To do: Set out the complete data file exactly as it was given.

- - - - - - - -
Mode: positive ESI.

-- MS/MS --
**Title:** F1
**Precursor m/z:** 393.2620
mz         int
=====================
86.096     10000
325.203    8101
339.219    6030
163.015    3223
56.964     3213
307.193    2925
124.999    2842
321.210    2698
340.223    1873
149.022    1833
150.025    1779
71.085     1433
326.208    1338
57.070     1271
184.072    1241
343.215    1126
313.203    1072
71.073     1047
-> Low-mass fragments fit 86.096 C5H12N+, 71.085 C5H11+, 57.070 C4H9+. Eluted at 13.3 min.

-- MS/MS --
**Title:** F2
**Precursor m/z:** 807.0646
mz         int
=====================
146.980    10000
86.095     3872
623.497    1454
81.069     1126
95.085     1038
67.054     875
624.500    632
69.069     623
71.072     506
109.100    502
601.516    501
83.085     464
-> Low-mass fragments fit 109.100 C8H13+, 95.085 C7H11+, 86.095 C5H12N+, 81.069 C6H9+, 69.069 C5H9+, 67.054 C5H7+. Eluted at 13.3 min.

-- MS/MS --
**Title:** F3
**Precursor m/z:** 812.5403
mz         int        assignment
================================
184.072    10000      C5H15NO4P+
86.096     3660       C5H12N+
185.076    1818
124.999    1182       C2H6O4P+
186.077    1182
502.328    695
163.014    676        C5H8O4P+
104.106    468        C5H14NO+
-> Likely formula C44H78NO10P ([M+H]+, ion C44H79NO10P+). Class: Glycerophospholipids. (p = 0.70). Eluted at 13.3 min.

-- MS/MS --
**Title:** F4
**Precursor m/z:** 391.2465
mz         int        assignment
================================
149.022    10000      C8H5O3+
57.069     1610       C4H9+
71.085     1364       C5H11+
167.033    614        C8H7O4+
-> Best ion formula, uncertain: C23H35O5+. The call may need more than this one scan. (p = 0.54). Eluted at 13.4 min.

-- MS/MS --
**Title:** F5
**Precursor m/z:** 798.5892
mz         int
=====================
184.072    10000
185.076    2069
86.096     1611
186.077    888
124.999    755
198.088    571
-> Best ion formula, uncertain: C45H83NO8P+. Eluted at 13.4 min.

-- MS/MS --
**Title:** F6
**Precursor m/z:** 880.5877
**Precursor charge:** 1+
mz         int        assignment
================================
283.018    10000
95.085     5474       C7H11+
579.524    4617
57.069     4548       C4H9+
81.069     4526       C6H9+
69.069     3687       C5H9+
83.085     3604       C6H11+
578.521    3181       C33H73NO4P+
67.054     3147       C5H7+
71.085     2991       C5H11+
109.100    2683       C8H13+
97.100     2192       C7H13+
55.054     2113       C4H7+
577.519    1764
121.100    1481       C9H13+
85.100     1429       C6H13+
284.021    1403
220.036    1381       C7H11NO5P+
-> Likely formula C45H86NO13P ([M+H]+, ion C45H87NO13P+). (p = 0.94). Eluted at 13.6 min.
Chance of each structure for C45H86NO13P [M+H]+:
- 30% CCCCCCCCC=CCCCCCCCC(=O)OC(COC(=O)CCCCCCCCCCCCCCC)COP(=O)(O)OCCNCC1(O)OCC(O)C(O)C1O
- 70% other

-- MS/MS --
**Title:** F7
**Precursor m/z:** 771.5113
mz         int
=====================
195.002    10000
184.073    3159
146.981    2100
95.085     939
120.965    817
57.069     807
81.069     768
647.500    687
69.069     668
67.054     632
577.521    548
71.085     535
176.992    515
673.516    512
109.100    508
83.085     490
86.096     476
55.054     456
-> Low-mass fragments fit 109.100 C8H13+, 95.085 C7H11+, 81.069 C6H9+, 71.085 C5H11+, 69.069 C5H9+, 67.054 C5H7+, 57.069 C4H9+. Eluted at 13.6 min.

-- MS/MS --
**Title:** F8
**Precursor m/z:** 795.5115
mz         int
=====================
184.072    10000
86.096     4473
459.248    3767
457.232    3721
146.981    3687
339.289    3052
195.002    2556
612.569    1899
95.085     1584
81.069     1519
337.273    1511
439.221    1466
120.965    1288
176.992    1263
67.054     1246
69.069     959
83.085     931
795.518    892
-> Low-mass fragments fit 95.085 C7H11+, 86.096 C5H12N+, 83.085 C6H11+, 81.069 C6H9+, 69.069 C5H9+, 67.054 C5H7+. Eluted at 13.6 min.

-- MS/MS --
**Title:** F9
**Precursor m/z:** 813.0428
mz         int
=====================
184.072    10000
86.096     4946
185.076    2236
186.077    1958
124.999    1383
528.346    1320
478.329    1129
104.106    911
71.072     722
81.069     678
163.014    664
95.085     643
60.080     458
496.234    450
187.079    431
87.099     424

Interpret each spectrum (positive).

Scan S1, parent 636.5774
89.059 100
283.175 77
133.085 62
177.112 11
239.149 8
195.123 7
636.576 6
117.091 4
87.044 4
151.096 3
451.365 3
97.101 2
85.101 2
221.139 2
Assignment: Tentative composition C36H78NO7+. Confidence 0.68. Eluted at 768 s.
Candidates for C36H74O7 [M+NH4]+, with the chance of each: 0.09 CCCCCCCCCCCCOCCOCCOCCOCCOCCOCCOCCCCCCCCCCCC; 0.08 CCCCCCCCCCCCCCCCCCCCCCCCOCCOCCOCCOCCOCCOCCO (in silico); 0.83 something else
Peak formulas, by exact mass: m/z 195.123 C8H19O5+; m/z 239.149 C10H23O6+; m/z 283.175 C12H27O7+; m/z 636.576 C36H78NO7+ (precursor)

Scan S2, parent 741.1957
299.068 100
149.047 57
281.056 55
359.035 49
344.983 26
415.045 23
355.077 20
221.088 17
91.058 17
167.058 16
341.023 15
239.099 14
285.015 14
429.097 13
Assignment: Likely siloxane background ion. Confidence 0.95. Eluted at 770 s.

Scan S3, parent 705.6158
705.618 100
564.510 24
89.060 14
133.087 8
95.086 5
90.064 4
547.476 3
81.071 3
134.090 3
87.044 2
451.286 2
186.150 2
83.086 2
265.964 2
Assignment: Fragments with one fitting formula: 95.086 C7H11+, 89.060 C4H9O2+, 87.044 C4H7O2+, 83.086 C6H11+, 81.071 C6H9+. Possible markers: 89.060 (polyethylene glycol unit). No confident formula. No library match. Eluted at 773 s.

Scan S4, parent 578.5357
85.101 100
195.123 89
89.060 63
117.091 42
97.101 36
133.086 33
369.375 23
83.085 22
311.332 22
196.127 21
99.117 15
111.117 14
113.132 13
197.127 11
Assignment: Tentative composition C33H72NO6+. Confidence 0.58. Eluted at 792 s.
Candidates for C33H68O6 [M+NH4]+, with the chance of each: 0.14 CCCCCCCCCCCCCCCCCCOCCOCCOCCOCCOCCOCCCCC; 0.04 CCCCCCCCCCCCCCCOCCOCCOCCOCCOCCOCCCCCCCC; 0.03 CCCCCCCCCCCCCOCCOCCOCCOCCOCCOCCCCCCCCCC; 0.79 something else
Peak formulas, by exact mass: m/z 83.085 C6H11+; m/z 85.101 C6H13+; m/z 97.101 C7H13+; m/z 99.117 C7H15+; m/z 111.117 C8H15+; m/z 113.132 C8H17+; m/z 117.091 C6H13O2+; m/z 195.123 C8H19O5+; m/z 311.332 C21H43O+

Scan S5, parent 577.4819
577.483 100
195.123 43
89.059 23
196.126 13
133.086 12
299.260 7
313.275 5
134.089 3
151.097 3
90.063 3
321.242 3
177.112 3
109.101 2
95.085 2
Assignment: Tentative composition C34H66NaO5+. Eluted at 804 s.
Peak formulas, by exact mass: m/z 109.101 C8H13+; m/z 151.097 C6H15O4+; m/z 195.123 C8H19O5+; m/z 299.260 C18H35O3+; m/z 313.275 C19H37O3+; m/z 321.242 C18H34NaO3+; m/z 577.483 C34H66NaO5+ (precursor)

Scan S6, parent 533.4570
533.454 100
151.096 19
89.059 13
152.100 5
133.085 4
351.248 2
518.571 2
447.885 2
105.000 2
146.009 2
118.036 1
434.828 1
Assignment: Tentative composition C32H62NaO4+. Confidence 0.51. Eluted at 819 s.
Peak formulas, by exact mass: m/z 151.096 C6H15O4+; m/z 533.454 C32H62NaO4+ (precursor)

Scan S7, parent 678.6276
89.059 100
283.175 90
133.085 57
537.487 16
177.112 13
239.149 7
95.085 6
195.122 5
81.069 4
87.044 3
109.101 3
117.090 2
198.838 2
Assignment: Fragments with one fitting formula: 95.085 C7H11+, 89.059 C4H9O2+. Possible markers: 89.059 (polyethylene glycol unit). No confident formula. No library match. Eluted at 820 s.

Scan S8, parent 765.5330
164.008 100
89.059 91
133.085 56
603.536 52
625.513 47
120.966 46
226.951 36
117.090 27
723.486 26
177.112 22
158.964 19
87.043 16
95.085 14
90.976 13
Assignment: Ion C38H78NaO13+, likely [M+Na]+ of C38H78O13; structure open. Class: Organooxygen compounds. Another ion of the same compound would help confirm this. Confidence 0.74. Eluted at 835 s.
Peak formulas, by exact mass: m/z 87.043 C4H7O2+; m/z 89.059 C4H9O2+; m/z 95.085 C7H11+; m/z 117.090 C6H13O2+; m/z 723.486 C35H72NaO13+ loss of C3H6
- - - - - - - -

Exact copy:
Mode: positive ESI.

-- MS/MS --
**Title:** F1
**Precursor m/z:** 393.2620
mz         int
=====================
86.096     10000
325.203    8101
339.219    6030
163.015    3223
56.964     3213
307.193    2925
124.999    2842
321.210    2698
340.223    1873
149.022    1833
150.025    1779
71.085     1433
326.208    1338
57.070     1271
184.072    1241
343.215    1126
313.203    1072
71.073     1047
-> Low-mass fragments fit 86.096 C5H12N+, 71.085 C5H11+, 57.070 C4H9+. Eluted at 13.3 min.

-- MS/MS --
**Title:** F2
**Precursor m/z:** 807.0646
mz         int
=====================
146.980    10000
86.095     3872
623.497    1454
81.069     1126
95.085     1038
67.054     875
624.500    632
69.069     623
71.072     506
109.100    502
601.516    501
83.085     464
-> Low-mass fragments fit 109.100 C8H13+, 95.085 C7H11+, 86.095 C5H12N+, 81.069 C6H9+, 69.069 C5H9+, 67.054 C5H7+. Eluted at 13.3 min.

-- MS/MS --
**Title:** F3
**Precursor m/z:** 812.5403
mz         int        assignment
================================
184.072    10000      C5H15NO4P+
86.096     3660       C5H12N+
185.076    1818
124.999    1182       C2H6O4P+
186.077    1182
502.328    695
163.014    676        C5H8O4P+
104.106    468        C5H14NO+
-> Likely formula C44H78NO10P ([M+H]+, ion C44H79NO10P+). Class: Glycerophospholipids. (p = 0.70). Eluted at 13.3 min.

-- MS/MS --
**Title:** F4
**Precursor m/z:** 391.2465
mz         int        assignment
================================
149.022    10000      C8H5O3+
57.069     1610       C4H9+
71.085     1364       C5H11+
167.033    614        C8H7O4+
-> Best ion formula, uncertain: C23H35O5+. The call may need more than this one scan. (p = 0.54). Eluted at 13.4 min.

-- MS/MS --
**Title:** F5
**Precursor m/z:** 798.5892
mz         int
=====================
184.072    10000
185.076    2069
86.096     1611
186.077    888
124.999    755
198.088    571
-> Best ion formula, uncertain: C45H83NO8P+. Eluted at 13.4 min.

-- MS/MS --
**Title:** F6
**Precursor m/z:** 880.5877
**Precursor charge:** 1+
mz         int        assignment
================================
283.018    10000
95.085     5474       C7H11+
579.524    4617
57.069     4548       C4H9+
81.069     4526       C6H9+
69.069     3687       C5H9+
83.085     3604       C6H11+
578.521    3181       C33H73NO4P+
67.054     3147       C5H7+
71.085     2991       C5H11+
109.100    2683       C8H13+
97.100     2192       C7H13+
55.054     2113       C4H7+
577.519    1764
121.100    1481       C9H13+
85.100     1429       C6H13+
284.021    1403
220.036    1381       C7H11NO5P+
-> Likely formula C45H86NO13P ([M+H]+, ion C45H87NO13P+). (p = 0.94). Eluted at 13.6 min.
Chance of each structure for C45H86NO13P [M+H]+:
- 30% CCCCCCCCC=CCCCCCCCC(=O)OC(COC(=O)CCCCCCCCCCCCCCC)COP(=O)(O)OCCNCC1(O)OCC(O)C(O)C1O
- 70% other

-- MS/MS --
**Title:** F7
**Precursor m/z:** 771.5113
mz         int
=====================
195.002    10000
184.073    3159
146.981    2100
95.085     939
120.965    817
57.069     807
81.069     768
647.500    687
69.069     668
67.054     632
577.521    548
71.085     535
176.992    515
673.516    512
109.100    508
83.085     490
86.096     476
55.054     456
-> Low-mass fragments fit 109.100 C8H13+, 95.085 C7H11+, 81.069 C6H9+, 71.085 C5H11+, 69.069 C5H9+, 67.054 C5H7+, 57.069 C4H9+. Eluted at 13.6 min.

-- MS/MS --
**Title:** F8
**Precursor m/z:** 795.5115
mz         int
=====================
184.072    10000
86.096     4473
459.248    3767
457.232    3721
146.981    3687
339.289    3052
195.002    2556
612.569    1899
95.085     1584
81.069     1519
337.273    1511
439.221    1466
120.965    1288
176.992    1263
67.054     1246
69.069     959
83.085     931
795.518    892
-> Low-mass fragments fit 95.085 C7H11+, 86.096 C5H12N+, 83.085 C6H11+, 81.069 C6H9+, 69.069 C5H9+, 67.054 C5H7+. Eluted at 13.6 min.

-- MS/MS --
**Title:** F9
**Precursor m/z:** 813.0428
mz         int
=====================
184.072    10000
86.096     4946
185.076    2236
186.077    1958
124.999    1383
528.346    1320
478.329    1129
104.106    911
71.072     722
81.069     678
163.014    664
95.085     643
60.080     458
496.234    450
187.079    431
87.099     424

Interpret each spectrum (positive).

Scan S1, parent 636.5774
89.059 100
283.175 77
133.085 62
177.112 11
239.149 8
195.123 7
636.576 6
117.091 4
87.044 4
151.096 3
451.365 3
97.101 2
85.101 2
221.139 2
Assignment: Tentative composition C36H78NO7+. Confidence 0.68. Eluted at 768 s.
Candidates for C36H74O7 [M+NH4]+, with the chance of each: 0.09 CCCCCCCCCCCCOCCOCCOCCOCCOCCOCCOCCCCCCCCCCCC; 0.08 CCCCCCCCCCCCCCCCCCCCCCCCOCCOCCOCCOCCOCCOCCO (in silico); 0.83 something else
Peak formulas, by exact mass: m/z 195.123 C8H19O5+; m/z 239.149 C10H23O6+; m/z 283.175 C12H27O7+; m/z 636.576 C36H78NO7+ (precursor)

Scan S2, parent 741.1957
299.068 100
149.047 57
281.056 55
359.035 49
344.983 26
415.045 23
355.077 20
221.088 17
91.058 17
167.058 16
341.023 15
239.099 14
285.015 14
429.097 13
Assignment: Likely siloxane background ion. Confidence 0.95. Eluted at 770 s.

Scan S3, parent 705.6158
705.618 100
564.510 24
89.060 14
133.087 8
95.086 5
90.064 4
547.476 3
81.071 3
134.090 3
87.044 2
451.286 2
186.150 2
83.086 2
265.964 2
Assignment: Fragments with one fitting formula: 95.086 C7H11+, 89.060 C4H9O2+, 87.044 C4H7O2+, 83.086 C6H11+, 81.071 C6H9+. Possible markers: 89.060 (polyethylene glycol unit). No confident formula. No library match. Eluted at 773 s.

Scan S4, parent 578.5357
85.101 100
195.123 89
89.060 63
117.091 42
97.101 36
133.086 33
369.375 23
83.085 22
311.332 22
196.127 21
99.117 15
111.117 14
113.132 13
197.127 11
Assignment: Tentative composition C33H72NO6+. Confidence 0.58. Eluted at 792 s.
Candidates for C33H68O6 [M+NH4]+, with the chance of each: 0.14 CCCCCCCCCCCCCCCCCCOCCOCCOCCOCCOCCOCCCCC; 0.04 CCCCCCCCCCCCCCCOCCOCCOCCOCCOCCOCCCCCCCC; 0.03 CCCCCCCCCCCCCOCCOCCOCCOCCOCCOCCCCCCCCCC; 0.79 something else
Peak formulas, by exact mass: m/z 83.085 C6H11+; m/z 85.101 C6H13+; m/z 97.101 C7H13+; m/z 99.117 C7H15+; m/z 111.117 C8H15+; m/z 113.132 C8H17+; m/z 117.091 C6H13O2+; m/z 195.123 C8H19O5+; m/z 311.332 C21H43O+

Scan S5, parent 577.4819
577.483 100
195.123 43
89.059 23
196.126 13
133.086 12
299.260 7
313.275 5
134.089 3
151.097 3
90.063 3
321.242 3
177.112 3
109.101 2
95.085 2
Assignment: Tentative composition C34H66NaO5+. Eluted at 804 s.
Peak formulas, by exact mass: m/z 109.101 C8H13+; m/z 151.097 C6H15O4+; m/z 195.123 C8H19O5+; m/z 299.260 C18H35O3+; m/z 313.275 C19H37O3+; m/z 321.242 C18H34NaO3+; m/z 577.483 C34H66NaO5+ (precursor)

Scan S6, parent 533.4570
533.454 100
151.096 19
89.059 13
152.100 5
133.085 4
351.248 2
518.571 2
447.885 2
105.000 2
146.009 2
118.036 1
434.828 1
Assignment: Tentative composition C32H62NaO4+. Confidence 0.51. Eluted at 819 s.
Peak formulas, by exact mass: m/z 151.096 C6H15O4+; m/z 533.454 C32H62NaO4+ (precursor)

Scan S7, parent 678.6276
89.059 100
283.175 90
133.085 57
537.487 16
177.112 13
239.149 7
95.085 6
195.122 5
81.069 4
87.044 3
109.101 3
117.090 2
198.838 2
Assignment: Fragments with one fitting formula: 95.085 C7H11+, 89.059 C4H9O2+. Possible markers: 89.059 (polyethylene glycol unit). No confident formula. No library match. Eluted at 820 s.

Scan S8, parent 765.5330
164.008 100
89.059 91
133.085 56
603.536 52
625.513 47
120.966 46
226.951 36
117.090 27
723.486 26
177.112 22
158.964 19
87.043 16
95.085 14
90.976 13
Assignment: Ion C38H78NaO13+, likely [M+Na]+ of C38H78O13; structure open. Class: Organooxygen compounds. Another ion of the same compound would help confirm this. Confidence 0.74. Eluted at 835 s.
Peak formulas, by exact mass: m/z 87.043 C4H7O2+; m/z 89.059 C4H9O2+; m/z 95.085 C7H11+; m/z 117.090 C6H13O2+; m/z 723.486 C35H72NaO13+ loss of C3H6